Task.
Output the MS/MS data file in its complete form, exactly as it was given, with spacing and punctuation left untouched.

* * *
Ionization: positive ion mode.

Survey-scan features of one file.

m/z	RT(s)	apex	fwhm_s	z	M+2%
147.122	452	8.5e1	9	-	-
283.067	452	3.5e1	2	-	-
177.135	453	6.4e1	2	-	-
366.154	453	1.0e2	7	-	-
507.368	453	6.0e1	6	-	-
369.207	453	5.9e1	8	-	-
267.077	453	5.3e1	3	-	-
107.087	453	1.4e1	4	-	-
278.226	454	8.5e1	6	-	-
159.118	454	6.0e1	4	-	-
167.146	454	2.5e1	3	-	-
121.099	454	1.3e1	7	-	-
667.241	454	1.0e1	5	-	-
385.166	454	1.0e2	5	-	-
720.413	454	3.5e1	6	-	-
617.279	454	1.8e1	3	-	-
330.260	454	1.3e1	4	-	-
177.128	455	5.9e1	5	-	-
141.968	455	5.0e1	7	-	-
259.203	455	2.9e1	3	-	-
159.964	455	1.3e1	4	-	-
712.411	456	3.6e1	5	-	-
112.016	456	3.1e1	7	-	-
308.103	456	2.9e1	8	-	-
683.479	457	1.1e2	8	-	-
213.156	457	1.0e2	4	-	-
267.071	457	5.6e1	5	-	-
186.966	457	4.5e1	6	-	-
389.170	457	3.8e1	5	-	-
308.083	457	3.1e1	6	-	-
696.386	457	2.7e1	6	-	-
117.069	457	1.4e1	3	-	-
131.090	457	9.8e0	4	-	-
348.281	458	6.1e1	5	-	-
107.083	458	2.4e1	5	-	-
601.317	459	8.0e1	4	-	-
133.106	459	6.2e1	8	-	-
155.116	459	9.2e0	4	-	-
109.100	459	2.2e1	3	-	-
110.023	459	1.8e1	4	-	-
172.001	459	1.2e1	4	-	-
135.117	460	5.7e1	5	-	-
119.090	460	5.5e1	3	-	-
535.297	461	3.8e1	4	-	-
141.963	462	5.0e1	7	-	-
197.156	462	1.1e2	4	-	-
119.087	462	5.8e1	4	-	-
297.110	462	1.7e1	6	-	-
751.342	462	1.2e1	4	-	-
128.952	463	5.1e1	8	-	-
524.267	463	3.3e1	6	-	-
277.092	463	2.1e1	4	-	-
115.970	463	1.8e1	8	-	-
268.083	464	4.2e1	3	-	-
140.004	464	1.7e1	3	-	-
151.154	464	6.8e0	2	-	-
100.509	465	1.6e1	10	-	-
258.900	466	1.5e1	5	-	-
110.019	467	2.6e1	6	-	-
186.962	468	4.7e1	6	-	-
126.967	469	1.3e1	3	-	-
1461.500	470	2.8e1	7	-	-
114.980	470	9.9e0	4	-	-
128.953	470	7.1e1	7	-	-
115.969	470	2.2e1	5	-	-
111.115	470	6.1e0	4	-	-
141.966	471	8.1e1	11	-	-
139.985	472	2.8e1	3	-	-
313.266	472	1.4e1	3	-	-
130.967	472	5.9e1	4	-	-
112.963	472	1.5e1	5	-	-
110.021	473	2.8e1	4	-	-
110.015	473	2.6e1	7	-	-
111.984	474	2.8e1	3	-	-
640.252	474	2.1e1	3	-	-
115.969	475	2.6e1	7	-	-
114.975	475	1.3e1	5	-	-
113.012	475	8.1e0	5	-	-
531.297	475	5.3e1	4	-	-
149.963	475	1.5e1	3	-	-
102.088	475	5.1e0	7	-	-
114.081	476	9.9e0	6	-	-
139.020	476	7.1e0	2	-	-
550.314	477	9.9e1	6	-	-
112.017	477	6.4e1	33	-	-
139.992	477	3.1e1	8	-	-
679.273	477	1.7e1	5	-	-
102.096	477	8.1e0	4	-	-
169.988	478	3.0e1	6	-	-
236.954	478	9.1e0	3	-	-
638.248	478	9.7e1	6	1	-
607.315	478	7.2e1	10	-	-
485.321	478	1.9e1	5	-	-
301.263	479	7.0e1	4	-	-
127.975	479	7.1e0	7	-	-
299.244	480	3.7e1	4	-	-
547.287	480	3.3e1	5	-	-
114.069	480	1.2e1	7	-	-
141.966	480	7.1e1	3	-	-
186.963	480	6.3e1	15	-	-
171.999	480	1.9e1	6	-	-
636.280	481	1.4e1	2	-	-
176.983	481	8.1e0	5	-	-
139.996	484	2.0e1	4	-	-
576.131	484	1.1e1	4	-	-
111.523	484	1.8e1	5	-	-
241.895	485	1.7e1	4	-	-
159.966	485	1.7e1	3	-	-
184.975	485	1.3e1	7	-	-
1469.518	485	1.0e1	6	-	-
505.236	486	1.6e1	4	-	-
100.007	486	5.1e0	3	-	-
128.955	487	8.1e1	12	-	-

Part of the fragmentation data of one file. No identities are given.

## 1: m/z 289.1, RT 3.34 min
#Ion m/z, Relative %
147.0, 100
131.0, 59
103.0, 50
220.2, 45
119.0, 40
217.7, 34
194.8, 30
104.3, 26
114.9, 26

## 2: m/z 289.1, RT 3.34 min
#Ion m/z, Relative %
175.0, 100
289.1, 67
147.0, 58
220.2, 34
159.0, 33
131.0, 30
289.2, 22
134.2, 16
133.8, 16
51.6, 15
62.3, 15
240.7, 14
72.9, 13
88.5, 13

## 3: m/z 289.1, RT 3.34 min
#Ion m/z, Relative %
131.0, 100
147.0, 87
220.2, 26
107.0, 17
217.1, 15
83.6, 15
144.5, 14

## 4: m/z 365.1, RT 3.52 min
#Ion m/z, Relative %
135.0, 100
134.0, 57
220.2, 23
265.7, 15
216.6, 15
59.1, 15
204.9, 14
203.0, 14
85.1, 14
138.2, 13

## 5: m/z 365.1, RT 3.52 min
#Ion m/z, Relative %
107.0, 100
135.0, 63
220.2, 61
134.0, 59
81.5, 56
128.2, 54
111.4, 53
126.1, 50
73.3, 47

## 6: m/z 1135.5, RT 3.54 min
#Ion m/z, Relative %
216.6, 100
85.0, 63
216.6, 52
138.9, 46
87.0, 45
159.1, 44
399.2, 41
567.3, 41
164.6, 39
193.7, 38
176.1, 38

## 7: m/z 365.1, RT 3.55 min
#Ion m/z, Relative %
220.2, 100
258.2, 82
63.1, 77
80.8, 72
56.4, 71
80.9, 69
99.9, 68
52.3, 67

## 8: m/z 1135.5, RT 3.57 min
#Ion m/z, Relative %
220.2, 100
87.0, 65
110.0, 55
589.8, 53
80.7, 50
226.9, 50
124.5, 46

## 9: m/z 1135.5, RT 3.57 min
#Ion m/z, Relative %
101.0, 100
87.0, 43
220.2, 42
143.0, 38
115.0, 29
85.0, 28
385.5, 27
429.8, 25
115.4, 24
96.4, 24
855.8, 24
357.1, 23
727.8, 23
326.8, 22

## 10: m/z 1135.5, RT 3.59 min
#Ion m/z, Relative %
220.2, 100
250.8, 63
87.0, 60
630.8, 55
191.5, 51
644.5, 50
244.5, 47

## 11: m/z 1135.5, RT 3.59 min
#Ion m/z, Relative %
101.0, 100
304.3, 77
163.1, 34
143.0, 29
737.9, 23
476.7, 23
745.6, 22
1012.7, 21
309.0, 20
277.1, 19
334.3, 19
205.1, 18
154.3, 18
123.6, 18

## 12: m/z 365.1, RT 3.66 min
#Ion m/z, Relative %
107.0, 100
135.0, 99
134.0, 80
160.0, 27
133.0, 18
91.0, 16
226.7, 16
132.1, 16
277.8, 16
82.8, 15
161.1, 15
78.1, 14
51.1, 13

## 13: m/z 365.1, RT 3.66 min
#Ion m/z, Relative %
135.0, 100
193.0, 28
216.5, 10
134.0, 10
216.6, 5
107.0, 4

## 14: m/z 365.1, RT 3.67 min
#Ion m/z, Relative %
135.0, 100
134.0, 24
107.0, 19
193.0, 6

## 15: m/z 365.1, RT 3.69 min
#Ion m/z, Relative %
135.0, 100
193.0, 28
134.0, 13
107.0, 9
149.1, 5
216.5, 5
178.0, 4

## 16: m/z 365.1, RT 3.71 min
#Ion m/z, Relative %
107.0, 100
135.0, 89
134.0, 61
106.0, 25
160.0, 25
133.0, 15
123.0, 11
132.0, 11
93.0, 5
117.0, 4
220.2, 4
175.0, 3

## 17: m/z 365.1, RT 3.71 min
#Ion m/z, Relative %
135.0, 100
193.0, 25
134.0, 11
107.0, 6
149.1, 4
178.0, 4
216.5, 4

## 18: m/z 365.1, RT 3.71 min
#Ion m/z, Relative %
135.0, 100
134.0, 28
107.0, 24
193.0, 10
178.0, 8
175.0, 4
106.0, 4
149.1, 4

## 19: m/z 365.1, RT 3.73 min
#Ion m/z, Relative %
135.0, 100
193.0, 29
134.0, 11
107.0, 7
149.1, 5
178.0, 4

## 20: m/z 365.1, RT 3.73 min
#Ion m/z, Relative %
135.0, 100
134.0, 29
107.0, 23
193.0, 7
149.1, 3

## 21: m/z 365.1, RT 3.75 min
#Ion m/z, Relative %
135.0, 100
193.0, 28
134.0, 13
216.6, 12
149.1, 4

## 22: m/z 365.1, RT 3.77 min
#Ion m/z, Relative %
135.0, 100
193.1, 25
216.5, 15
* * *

Ionization: positive ion mode.

Survey-scan features of one file.

m/z	RT(s)	apex	fwhm_s	z	M+2%
147.122	452	8.5e1	9	-	-
283.067	452	3.5e1	2	-	-
177.135	453	6.4e1	2	-	-
366.154	453	1.0e2	7	-	-
507.368	453	6.0e1	6	-	-
369.207	453	5.9e1	8	-	-
267.077	453	5.3e1	3	-	-
107.087	453	1.4e1	4	-	-
278.226	454	8.5e1	6	-	-
159.118	454	6.0e1	4	-	-
167.146	454	2.5e1	3	-	-
121.099	454	1.3e1	7	-	-
667.241	454	1.0e1	5	-	-
385.166	454	1.0e2	5	-	-
720.413	454	3.5e1	6	-	-
617.279	454	1.8e1	3	-	-
330.260	454	1.3e1	4	-	-
177.128	455	5.9e1	5	-	-
141.968	455	5.0e1	7	-	-
259.203	455	2.9e1	3	-	-
159.964	455	1.3e1	4	-	-
712.411	456	3.6e1	5	-	-
112.016	456	3.1e1	7	-	-
308.103	456	2.9e1	8	-	-
683.479	457	1.1e2	8	-	-
213.156	457	1.0e2	4	-	-
267.071	457	5.6e1	5	-	-
186.966	457	4.5e1	6	-	-
389.170	457	3.8e1	5	-	-
308.083	457	3.1e1	6	-	-
696.386	457	2.7e1	6	-	-
117.069	457	1.4e1	3	-	-
131.090	457	9.8e0	4	-	-
348.281	458	6.1e1	5	-	-
107.083	458	2.4e1	5	-	-
601.317	459	8.0e1	4	-	-
133.106	459	6.2e1	8	-	-
155.116	459	9.2e0	4	-	-
109.100	459	2.2e1	3	-	-
110.023	459	1.8e1	4	-	-
172.001	459	1.2e1	4	-	-
135.117	460	5.7e1	5	-	-
119.090	460	5.5e1	3	-	-
535.297	461	3.8e1	4	-	-
141.963	462	5.0e1	7	-	-
197.156	462	1.1e2	4	-	-
119.087	462	5.8e1	4	-	-
297.110	462	1.7e1	6	-	-
751.342	462	1.2e1	4	-	-
128.952	463	5.1e1	8	-	-
524.267	463	3.3e1	6	-	-
277.092	463	2.1e1	4	-	-
115.970	463	1.8e1	8	-	-
268.083	464	4.2e1	3	-	-
140.004	464	1.7e1	3	-	-
151.154	464	6.8e0	2	-	-
100.509	465	1.6e1	10	-	-
258.900	466	1.5e1	5	-	-
110.019	467	2.6e1	6	-	-
186.962	468	4.7e1	6	-	-
126.967	469	1.3e1	3	-	-
1461.500	470	2.8e1	7	-	-
114.980	470	9.9e0	4	-	-
128.953	470	7.1e1	7	-	-
115.969	470	2.2e1	5	-	-
111.115	470	6.1e0	4	-	-
141.966	471	8.1e1	11	-	-
139.985	472	2.8e1	3	-	-
313.266	472	1.4e1	3	-	-
130.967	472	5.9e1	4	-	-
112.963	472	1.5e1	5	-	-
110.021	473	2.8e1	4	-	-
110.015	473	2.6e1	7	-	-
111.984	474	2.8e1	3	-	-
640.252	474	2.1e1	3	-	-
115.969	475	2.6e1	7	-	-
114.975	475	1.3e1	5	-	-
113.012	475	8.1e0	5	-	-
531.297	475	5.3e1	4	-	-
149.963	475	1.5e1	3	-	-
102.088	475	5.1e0	7	-	-
114.081	476	9.9e0	6	-	-
139.020	476	7.1e0	2	-	-
550.314	477	9.9e1	6	-	-
112.017	477	6.4e1	33	-	-
139.992	477	3.1e1	8	-	-
679.273	477	1.7e1	5	-	-
102.096	477	8.1e0	4	-	-
169.988	478	3.0e1	6	-	-
236.954	478	9.1e0	3	-	-
638.248	478	9.7e1	6	1	-
607.315	478	7.2e1	10	-	-
485.321	478	1.9e1	5	-	-
301.263	479	7.0e1	4	-	-
127.975	479	7.1e0	7	-	-
299.244	480	3.7e1	4	-	-
547.287	480	3.3e1	5	-	-
114.069	480	1.2e1	7	-	-
141.966	480	7.1e1	3	-	-
186.963	480	6.3e1	15	-	-
171.999	480	1.9e1	6	-	-
636.280	481	1.4e1	2	-	-
176.983	481	8.1e0	5	-	-
139.996	484	2.0e1	4	-	-
576.131	484	1.1e1	4	-	-
111.523	484	1.8e1	5	-	-
241.895	485	1.7e1	4	-	-
159.966	485	1.7e1	3	-	-
184.975	485	1.3e1	7	-	-
1469.518	485	1.0e1	6	-	-
505.236	486	1.6e1	4	-	-
100.007	486	5.1e0	3	-	-
128.955	487	8.1e1	12	-	-

Part of the fragmentation data of one file. No identities are given.

## 1: m/z 289.1, RT 3.34 min
#Ion m/z, Relative %
147.0, 100
131.0, 59
103.0, 50
220.2, 45
119.0, 40
217.7, 34
194.8, 30
104.3, 26
114.9, 26

## 2: m/z 289.1, RT 3.34 min
#Ion m/z, Relative %
175.0, 100
289.1, 67
147.0, 58
220.2, 34
159.0, 33
131.0, 30
289.2, 22
134.2, 16
133.8, 16
51.6, 15
62.3, 15
240.7, 14
72.9, 13
88.5, 13

## 3: m/z 289.1, RT 3.34 min
#Ion m/z, Relative %
131.0, 100
147.0, 87
220.2, 26
107.0, 17
217.1, 15
83.6, 15
144.5, 14

## 4: m/z 365.1, RT 3.52 min
#Ion m/z, Relative %
135.0, 100
134.0, 57
220.2, 23
265.7, 15
216.6, 15
59.1, 15
204.9, 14
203.0, 14
85.1, 14
138.2, 13

## 5: m/z 365.1, RT 3.52 min
#Ion m/z, Relative %
107.0, 100
135.0, 63
220.2, 61
134.0, 59
81.5, 56
128.2, 54
111.4, 53
126.1, 50
73.3, 47

## 6: m/z 1135.5, RT 3.54 min
#Ion m/z, Relative %
216.6, 100
85.0, 63
216.6, 52
138.9, 46
87.0, 45
159.1, 44
399.2, 41
567.3, 41
164.6, 39
193.7, 38
176.1, 38

## 7: m/z 365.1, RT 3.55 min
#Ion m/z, Relative %
220.2, 100
258.2, 82
63.1, 77
80.8, 72
56.4, 71
80.9, 69
99.9, 68
52.3, 67

## 8: m/z 1135.5, RT 3.57 min
#Ion m/z, Relative %
220.2, 100
87.0, 65
110.0, 55
589.8, 53
80.7, 50
226.9, 50
124.5, 46

## 9: m/z 1135.5, RT 3.57 min
#Ion m/z, Relative %
101.0, 100
87.0, 43
220.2, 42
143.0, 38
115.0, 29
85.0, 28
385.5, 27
429.8, 25
115.4, 24
96.4, 24
855.8, 24
357.1, 23
727.8, 23
326.8, 22

## 10: m/z 1135.5, RT 3.59 min
#Ion m/z, Relative %
220.2, 100
250.8, 63
87.0, 60
630.8, 55
191.5, 51
644.5, 50
244.5, 47

## 11: m/z 1135.5, RT 3.59 min
#Ion m/z, Relative %
101.0, 100
304.3, 77
163.1, 34
143.0, 29
737.9, 23
476.7, 23
745.6, 22
1012.7, 21
309.0, 20
277.1, 19
334.3, 19
205.1, 18
154.3, 18
123.6, 18

## 12: m/z 365.1, RT 3.66 min
#Ion m/z, Relative %
107.0, 100
135.0, 99
134.0, 80
160.0, 27
133.0, 18
91.0, 16
226.7, 16
132.1, 16
277.8, 16
82.8, 15
161.1, 15
78.1, 14
51.1, 13

## 13: m/z 365.1, RT 3.66 min
#Ion m/z, Relative %
135.0, 100
193.0, 28
216.5, 10
134.0, 10
216.6, 5
107.0, 4

## 14: m/z 365.1, RT 3.67 min
#Ion m/z, Relative %
135.0, 100
134.0, 24
107.0, 19
193.0, 6

## 15: m/z 365.1, RT 3.69 min
#Ion m/z, Relative %
135.0, 100
193.0, 28
134.0, 13
107.0, 9
149.1, 5
216.5, 5
178.0, 4

## 16: m/z 365.1, RT 3.71 min
#Ion m/z, Relative %
107.0, 100
135.0, 89
134.0, 61
106.0, 25
160.0, 25
133.0, 15
123.0, 11
132.0, 11
93.0, 5
117.0, 4
220.2, 4
175.0, 3

## 17: m/z 365.1, RT 3.71 min
#Ion m/z, Relative %
135.0, 100
193.0, 25
134.0, 11
107.0, 6
149.1, 4
178.0, 4
216.5, 4

## 18: m/z 365.1, RT 3.71 min
#Ion m/z, Relative %
135.0, 100
134.0, 28
107.0, 24
193.0, 10
178.0, 8
175.0, 4
106.0, 4
149.1, 4

## 19: m/z 365.1, RT 3.73 min
#Ion m/z, Relative %
135.0, 100
193.0, 29
134.0, 11
107.0, 7
149.1, 5
178.0, 4

## 20: m/z 365.1, RT 3.73 min
#Ion m/z, Relative %
135.0, 100
134.0, 29
107.0, 23
193.0, 7
149.1, 3

## 21: m/z 365.1, RT 3.75 min
#Ion m/z, Relative %
135.0, 100
193.0, 28
134.0, 13
216.6, 12
149.1, 4

## 22: m/z 365.1, RT 3.77 min
#Ion m/z, Relative %
135.0, 100
193.1, 25
216.5, 15